Although the terms healing and recovery are often used interchangeably, they do not describe the same processes.
Just as a "recovery room" is a place where a patient is taken to get over the immediate effects of anesthesia and bodily upset after having undergone an operation, recovery time after blepharoplasty is that interval between the end of surgery until about a week or so out during which the eyelids and face are responding to the immediate trauma of the procedure.
Healing, on the other hand, is a much more gradual process during which the superficial and deep tissues and wounds develop strength, mature, and finally soften. Full healing after blepharoplasty can take up to a full year or longer.
While there may be some overlap, Module 34 is devoted to early surgical recovery while Modules 35 through 39 focus more on the progression to a final result.
What might work out fine with a new camera or iPhone does not work at all for eyelid surgery. Following your doctor's aftercare instructions is crucial because winging it may get you far more than a few bad pictures.
Surprisingly, there are patients who don't follow their doctor's suggestions or follow only some of them and then wonder why their eyelids are not healing the way they should. The first few days after surgery are critical to both safety and cosmetic outcome.
While exact instructions will vary procedure to procedure and surgeon to surgeon, the pages that follow provide a comprehensive example.
• Once back at home, you should rest as much as possible, preferably in bed with your head propped up on a few pillows or in a recliner. A bandage over the eyes is not necessary.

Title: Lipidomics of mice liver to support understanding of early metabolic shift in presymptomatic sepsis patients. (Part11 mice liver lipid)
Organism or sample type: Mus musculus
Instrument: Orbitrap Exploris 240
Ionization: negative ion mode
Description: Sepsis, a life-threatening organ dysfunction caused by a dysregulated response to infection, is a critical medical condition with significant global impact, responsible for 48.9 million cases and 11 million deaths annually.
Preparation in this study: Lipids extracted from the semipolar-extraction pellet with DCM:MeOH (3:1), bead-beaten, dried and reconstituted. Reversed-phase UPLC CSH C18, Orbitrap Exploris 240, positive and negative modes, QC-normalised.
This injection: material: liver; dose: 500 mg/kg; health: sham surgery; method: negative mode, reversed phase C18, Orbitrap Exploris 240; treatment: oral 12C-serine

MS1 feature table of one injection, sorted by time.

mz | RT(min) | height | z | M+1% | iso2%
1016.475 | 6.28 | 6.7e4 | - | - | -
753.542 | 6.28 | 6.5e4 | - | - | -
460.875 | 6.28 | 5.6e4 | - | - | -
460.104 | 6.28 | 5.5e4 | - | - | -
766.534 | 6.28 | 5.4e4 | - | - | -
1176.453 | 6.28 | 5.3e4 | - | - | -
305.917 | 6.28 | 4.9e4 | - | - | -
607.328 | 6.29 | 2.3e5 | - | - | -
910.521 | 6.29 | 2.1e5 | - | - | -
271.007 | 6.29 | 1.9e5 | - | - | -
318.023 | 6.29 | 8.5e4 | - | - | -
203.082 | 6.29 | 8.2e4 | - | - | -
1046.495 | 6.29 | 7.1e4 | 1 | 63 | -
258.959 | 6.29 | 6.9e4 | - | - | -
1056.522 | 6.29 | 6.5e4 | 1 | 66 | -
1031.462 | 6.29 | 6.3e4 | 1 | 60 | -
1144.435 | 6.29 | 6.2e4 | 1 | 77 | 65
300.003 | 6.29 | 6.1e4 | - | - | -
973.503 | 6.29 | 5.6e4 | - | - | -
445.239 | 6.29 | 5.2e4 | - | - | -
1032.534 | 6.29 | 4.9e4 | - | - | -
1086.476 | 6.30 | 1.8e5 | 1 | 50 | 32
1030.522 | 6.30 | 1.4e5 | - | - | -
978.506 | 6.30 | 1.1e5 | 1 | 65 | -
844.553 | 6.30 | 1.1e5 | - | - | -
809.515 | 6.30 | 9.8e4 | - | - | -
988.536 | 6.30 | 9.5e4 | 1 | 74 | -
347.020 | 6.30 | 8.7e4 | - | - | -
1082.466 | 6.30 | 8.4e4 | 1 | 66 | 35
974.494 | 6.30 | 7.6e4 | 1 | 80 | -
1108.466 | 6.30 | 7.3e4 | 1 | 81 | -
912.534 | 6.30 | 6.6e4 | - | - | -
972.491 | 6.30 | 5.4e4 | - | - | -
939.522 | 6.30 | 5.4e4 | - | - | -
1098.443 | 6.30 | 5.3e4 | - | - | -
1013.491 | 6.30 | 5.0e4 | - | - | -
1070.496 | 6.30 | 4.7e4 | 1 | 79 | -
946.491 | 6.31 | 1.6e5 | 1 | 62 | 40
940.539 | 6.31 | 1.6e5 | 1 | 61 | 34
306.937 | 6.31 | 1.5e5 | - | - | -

• Avoid straining, bending over, reaching down, or coughing, all of which may generate a sudden spike in blood pressure and initiate dangerous bleeding. The surgical wound is especially vulnerable during the first six hours after surgery.
• Avoid rubbing your eyes or pulling on the incisions.
• Watching television or using a computer is acceptable.
• To help limit swelling, apply clean cold compresses to the eyelids as much as possible until you go to sleep. Gauze pads or a clean towel may be soaked in a basin of ice cubes and applied directly. Alternatively, a large Ziploc bag may be partially filled with ice cubes or a bag of frozen peas may be placed over a moist gauze or towel. Commercially-available gel-filled vinyl masks may also be used.
• Pain after surgery is usually mild and able to be controlled with Tylenol. If you were given a stronger narcotic to take home, use it sparingly and only if needed. Severe pain should be reported.
While local anesthesia medications wear off quickly, the effects from some drugs used in general or intravenous anesthesia may be slower to disappear.
Call your doctor immediately if you note sudden new symptoms like shortness of breath, chest pain, or an irregular or rapid heart rate.
• If your stomach is not upset, you may resume your normal diet. If you do feel some nausea, limit your first meal to liquids such as soup or juice.
• It is common for the eyelids to become red, swollen, and bruised. A small amount of bloody fluid draining from the wound is normal for a even as long as a week. Occasionally, the eye may turn red and swell. Brisk bleeding not responsive to sitting up and applying pressure should be reported immediately.
• Vision may be slightly blurry from eye ointment, a drop of blood in the tears, or excess tearing. Significant vision problems, especially if new or one-sided, should be reported immediately.
• Avoid using aspirin or ibuprofen for three days.
• In the evening, you may take a bath if someone is there to help you. Do not shower or wash your hair until tomorrow.
• If you were given an antibiotic ointment, gently apply a small amount to any stitches before going to bed, and then twice a day thereafter. Use a clean fingertip rather than a dry Q-tip, which may leave behind cotton in the stitches. If your eye feels irritated, the ointment may be applied directly to the eye surface.
• If you have no stitches (lower lid surgery done through the back of the eyelid), it is not necessary to use an ointment.
• Try to sleep on your back until a day or two after your stitches are removed. If you're a restless sleeper who tends to "fight the pillow" at night, take precautions to prevent this.
• If your cat or dog likes to sleep in your bed at night, consider babysitting it elsewhere for the first few days. Teddy bears are fine.